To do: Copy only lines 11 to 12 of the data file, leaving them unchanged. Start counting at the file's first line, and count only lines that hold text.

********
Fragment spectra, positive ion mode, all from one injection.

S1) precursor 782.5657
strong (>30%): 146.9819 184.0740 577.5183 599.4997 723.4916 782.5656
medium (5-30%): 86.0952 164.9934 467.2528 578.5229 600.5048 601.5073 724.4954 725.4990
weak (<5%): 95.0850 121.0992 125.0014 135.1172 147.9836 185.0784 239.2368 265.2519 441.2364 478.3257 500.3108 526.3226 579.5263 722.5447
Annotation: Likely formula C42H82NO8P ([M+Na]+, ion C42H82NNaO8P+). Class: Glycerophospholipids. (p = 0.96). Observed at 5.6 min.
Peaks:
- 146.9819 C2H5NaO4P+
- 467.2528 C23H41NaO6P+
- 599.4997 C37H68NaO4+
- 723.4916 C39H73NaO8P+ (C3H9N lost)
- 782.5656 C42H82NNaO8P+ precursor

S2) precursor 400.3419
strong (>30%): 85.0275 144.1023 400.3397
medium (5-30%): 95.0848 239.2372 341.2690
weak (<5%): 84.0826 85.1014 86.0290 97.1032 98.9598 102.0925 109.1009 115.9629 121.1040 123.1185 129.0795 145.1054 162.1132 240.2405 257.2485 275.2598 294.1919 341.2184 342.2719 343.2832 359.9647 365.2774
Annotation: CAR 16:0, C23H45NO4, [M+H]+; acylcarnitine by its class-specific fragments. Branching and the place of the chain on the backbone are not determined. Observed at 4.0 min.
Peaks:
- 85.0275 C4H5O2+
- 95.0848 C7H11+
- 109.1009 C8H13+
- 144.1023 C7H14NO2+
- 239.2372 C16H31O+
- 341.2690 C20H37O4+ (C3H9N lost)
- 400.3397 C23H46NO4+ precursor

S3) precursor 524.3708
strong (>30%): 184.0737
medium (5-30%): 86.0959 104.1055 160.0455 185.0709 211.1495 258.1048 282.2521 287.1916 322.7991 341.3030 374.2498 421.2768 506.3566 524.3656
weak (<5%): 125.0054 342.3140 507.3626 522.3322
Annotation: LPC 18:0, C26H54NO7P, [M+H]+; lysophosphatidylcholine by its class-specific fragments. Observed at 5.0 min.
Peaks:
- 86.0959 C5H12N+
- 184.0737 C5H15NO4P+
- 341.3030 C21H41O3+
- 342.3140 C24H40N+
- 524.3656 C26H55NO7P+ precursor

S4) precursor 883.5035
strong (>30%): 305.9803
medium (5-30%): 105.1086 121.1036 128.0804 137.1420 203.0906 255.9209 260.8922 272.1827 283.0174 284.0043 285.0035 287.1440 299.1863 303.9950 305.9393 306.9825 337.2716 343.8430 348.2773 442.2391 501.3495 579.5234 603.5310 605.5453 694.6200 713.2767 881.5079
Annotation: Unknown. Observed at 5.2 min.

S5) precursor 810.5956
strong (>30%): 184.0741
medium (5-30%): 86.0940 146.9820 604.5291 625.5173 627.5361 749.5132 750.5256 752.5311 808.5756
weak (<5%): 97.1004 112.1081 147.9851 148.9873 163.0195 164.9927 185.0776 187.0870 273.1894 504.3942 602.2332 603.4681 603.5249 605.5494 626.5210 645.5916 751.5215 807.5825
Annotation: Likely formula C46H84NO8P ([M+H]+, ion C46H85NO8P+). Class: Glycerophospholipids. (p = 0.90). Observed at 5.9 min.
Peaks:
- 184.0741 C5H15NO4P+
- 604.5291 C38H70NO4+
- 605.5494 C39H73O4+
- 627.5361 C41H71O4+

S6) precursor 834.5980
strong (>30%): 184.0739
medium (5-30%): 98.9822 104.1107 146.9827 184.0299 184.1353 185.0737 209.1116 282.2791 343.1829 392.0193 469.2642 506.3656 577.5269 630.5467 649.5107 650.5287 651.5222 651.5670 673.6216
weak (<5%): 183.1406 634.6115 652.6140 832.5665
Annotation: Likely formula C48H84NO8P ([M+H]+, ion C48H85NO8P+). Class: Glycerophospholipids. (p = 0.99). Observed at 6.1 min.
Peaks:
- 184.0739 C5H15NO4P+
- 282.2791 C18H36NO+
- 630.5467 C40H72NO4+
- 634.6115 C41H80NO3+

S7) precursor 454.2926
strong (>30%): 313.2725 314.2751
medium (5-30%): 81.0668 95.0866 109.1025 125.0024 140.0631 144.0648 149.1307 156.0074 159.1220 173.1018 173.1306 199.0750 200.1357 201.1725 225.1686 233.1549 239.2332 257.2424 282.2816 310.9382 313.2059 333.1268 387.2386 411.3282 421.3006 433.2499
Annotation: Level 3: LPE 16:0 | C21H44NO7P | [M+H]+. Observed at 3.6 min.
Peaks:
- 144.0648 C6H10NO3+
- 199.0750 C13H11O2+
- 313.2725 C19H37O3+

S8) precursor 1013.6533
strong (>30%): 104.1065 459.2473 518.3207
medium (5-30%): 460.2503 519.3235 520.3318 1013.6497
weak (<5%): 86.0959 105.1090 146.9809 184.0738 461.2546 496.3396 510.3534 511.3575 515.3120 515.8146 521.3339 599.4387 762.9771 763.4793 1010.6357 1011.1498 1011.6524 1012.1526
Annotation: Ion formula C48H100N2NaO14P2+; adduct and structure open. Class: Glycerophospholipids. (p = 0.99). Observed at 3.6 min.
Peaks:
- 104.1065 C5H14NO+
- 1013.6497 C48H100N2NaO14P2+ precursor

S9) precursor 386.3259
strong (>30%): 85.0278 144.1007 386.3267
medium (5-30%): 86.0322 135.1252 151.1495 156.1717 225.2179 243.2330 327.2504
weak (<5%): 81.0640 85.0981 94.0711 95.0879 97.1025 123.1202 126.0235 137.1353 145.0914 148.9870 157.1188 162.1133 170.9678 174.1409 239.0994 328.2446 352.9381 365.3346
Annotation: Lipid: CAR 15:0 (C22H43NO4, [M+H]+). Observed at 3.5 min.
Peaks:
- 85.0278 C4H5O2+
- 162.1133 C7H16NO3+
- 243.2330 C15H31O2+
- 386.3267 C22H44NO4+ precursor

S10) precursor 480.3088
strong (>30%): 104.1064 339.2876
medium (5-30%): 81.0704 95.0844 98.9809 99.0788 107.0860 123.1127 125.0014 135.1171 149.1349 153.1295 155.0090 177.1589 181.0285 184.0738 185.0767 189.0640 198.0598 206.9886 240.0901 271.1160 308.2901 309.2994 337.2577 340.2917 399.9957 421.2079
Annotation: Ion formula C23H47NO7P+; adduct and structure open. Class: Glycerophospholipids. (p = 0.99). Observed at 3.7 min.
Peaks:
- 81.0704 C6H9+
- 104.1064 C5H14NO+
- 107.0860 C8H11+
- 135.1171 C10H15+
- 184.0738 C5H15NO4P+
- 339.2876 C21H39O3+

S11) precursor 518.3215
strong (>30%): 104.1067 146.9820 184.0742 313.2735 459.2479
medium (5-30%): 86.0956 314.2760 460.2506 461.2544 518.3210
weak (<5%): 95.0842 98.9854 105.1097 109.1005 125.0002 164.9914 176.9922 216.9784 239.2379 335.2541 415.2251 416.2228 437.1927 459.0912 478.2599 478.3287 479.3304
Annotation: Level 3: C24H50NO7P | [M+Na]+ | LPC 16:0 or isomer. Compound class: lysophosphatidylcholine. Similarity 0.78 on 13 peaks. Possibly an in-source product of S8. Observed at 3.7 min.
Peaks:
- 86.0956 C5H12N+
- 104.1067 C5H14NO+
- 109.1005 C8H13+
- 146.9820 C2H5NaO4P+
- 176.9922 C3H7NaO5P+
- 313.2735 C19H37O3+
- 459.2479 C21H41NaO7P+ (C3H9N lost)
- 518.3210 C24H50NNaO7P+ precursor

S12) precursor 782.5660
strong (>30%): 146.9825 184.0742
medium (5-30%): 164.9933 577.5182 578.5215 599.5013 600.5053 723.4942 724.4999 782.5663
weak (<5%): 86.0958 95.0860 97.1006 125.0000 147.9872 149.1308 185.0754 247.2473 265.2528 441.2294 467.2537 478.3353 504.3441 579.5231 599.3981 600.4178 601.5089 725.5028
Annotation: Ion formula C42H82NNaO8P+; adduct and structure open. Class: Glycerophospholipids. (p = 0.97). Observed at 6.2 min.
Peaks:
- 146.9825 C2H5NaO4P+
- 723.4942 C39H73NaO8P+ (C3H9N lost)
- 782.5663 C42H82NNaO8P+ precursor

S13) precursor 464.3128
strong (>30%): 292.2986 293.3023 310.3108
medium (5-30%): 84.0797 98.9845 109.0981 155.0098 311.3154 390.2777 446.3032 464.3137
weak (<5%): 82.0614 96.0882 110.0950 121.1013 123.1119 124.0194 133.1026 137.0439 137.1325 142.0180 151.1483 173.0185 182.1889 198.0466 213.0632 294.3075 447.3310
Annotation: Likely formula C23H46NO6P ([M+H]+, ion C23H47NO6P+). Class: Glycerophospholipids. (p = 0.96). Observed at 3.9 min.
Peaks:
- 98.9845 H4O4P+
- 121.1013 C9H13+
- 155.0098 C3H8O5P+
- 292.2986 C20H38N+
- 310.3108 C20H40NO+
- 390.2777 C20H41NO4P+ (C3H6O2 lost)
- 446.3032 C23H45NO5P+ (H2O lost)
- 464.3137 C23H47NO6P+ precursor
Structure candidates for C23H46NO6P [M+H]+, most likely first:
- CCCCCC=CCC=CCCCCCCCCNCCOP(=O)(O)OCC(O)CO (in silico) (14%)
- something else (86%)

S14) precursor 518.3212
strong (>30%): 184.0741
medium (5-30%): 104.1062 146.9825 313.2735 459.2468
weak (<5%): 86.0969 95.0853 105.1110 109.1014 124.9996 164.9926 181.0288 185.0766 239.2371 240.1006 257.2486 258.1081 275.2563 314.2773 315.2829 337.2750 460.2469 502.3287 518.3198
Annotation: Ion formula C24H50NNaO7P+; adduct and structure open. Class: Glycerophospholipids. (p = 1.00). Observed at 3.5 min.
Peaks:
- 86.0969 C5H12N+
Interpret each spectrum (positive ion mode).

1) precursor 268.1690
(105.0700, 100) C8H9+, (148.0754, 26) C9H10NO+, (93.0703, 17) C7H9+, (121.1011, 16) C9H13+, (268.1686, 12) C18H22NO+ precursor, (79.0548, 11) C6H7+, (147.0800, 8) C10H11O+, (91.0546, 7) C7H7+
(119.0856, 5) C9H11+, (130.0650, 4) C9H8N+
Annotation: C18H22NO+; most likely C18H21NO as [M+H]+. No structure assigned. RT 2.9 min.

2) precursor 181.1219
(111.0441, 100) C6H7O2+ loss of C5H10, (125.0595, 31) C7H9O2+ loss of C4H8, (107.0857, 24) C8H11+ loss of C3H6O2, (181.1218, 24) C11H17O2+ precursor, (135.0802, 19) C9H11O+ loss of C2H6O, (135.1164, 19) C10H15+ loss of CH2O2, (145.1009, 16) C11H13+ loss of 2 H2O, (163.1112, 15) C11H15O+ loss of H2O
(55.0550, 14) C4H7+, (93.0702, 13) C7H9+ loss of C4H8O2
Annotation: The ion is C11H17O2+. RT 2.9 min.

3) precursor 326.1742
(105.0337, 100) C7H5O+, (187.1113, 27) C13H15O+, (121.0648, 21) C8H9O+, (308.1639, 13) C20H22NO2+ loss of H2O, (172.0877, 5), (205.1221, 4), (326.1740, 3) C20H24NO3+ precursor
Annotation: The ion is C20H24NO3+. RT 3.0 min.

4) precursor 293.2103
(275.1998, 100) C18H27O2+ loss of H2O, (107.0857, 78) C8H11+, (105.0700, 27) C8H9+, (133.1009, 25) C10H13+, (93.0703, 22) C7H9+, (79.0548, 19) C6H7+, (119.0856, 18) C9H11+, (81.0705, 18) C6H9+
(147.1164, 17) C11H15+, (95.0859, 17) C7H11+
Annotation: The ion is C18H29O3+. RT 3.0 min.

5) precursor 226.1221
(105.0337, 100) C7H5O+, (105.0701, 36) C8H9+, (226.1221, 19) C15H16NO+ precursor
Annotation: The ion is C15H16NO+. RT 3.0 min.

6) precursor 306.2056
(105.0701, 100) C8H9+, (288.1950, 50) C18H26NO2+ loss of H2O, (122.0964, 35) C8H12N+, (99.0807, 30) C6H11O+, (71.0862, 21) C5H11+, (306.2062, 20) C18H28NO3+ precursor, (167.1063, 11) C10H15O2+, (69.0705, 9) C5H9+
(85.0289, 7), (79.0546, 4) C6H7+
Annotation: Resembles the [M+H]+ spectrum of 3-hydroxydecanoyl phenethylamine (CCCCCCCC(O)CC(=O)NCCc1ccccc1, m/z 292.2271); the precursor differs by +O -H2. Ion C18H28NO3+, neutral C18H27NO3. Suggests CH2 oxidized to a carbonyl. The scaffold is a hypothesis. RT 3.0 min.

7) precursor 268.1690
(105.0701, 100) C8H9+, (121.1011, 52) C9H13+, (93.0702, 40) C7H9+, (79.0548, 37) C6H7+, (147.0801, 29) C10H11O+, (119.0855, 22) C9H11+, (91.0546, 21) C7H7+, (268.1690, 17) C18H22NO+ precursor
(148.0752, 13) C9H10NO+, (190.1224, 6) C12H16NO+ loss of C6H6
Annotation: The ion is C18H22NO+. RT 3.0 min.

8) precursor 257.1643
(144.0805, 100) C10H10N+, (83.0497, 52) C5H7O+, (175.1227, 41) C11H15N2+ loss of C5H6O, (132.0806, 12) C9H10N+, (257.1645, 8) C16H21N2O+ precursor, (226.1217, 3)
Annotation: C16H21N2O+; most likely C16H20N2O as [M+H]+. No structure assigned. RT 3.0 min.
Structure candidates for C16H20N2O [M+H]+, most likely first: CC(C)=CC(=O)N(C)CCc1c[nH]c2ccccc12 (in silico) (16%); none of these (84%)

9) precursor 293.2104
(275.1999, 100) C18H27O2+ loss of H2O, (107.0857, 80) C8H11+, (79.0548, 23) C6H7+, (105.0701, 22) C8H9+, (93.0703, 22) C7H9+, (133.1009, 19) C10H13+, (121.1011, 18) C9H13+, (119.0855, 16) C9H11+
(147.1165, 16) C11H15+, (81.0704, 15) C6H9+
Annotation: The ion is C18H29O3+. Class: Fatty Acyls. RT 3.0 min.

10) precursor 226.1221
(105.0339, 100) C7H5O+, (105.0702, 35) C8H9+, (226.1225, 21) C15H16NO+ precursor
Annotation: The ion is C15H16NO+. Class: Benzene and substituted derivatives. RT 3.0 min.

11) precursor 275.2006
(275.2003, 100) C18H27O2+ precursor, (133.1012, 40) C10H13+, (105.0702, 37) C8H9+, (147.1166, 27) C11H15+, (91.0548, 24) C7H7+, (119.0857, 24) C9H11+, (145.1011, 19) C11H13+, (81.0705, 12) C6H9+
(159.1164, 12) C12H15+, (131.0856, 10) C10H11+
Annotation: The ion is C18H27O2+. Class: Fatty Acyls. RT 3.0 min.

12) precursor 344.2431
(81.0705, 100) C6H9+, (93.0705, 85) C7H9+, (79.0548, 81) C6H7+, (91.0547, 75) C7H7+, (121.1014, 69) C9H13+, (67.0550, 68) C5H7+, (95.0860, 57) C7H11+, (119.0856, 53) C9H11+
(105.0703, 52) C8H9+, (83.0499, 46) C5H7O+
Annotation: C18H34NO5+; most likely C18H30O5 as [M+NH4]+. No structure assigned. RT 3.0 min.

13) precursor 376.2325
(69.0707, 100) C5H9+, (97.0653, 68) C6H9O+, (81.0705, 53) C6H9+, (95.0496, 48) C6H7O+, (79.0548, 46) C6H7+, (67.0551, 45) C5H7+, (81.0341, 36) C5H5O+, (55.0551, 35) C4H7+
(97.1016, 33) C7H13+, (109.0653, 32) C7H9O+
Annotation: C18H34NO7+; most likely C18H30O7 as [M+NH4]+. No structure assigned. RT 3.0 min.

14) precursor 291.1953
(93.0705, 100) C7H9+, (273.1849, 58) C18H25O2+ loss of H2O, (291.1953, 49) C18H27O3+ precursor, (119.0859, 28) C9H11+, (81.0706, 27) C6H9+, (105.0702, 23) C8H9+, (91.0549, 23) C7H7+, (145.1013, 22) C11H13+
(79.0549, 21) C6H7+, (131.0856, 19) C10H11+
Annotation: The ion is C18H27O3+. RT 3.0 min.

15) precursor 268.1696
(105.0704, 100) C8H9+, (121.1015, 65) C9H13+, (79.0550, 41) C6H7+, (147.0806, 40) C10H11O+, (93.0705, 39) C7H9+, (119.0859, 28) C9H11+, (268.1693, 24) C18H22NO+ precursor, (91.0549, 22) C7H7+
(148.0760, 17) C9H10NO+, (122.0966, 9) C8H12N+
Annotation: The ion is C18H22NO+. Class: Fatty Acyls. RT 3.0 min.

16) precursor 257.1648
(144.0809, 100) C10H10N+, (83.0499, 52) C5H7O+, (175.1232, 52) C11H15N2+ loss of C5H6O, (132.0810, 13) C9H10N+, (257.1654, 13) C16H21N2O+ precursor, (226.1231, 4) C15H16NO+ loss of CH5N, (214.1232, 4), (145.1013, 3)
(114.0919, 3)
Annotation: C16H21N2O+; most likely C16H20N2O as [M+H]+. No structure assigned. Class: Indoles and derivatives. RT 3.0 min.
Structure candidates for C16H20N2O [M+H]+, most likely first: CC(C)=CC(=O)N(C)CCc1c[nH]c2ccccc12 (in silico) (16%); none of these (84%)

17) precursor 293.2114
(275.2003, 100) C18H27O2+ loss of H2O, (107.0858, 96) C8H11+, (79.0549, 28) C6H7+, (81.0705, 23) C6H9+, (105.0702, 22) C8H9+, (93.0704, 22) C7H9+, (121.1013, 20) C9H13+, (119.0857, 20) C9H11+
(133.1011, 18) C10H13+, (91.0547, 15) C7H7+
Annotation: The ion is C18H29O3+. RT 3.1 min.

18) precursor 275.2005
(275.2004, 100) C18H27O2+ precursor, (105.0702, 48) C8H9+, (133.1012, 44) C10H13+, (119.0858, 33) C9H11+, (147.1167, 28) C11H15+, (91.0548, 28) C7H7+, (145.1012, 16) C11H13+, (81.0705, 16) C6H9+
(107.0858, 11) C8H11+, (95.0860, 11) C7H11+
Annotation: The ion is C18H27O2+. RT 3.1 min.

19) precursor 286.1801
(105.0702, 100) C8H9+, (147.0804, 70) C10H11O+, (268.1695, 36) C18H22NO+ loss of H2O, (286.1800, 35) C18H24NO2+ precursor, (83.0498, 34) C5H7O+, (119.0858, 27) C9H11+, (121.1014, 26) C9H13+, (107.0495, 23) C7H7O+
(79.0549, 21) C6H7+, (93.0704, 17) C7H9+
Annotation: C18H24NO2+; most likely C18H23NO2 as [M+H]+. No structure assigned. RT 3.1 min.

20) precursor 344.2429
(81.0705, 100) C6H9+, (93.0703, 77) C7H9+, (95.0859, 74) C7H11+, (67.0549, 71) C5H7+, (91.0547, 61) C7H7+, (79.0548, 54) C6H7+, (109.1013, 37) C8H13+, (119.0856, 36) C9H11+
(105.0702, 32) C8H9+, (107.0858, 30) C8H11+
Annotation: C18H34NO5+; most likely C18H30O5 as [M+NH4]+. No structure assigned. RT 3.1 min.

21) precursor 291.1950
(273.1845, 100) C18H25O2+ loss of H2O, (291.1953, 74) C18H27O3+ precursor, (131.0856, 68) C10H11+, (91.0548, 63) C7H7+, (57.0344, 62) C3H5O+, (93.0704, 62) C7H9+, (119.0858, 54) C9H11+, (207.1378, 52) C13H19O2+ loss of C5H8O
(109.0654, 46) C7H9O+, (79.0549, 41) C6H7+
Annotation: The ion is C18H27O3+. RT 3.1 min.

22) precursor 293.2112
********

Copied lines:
- 723.4916 C39H73NaO8P+ (C3H9N lost)
- 782.5656 C42H82NNaO8P+ precursor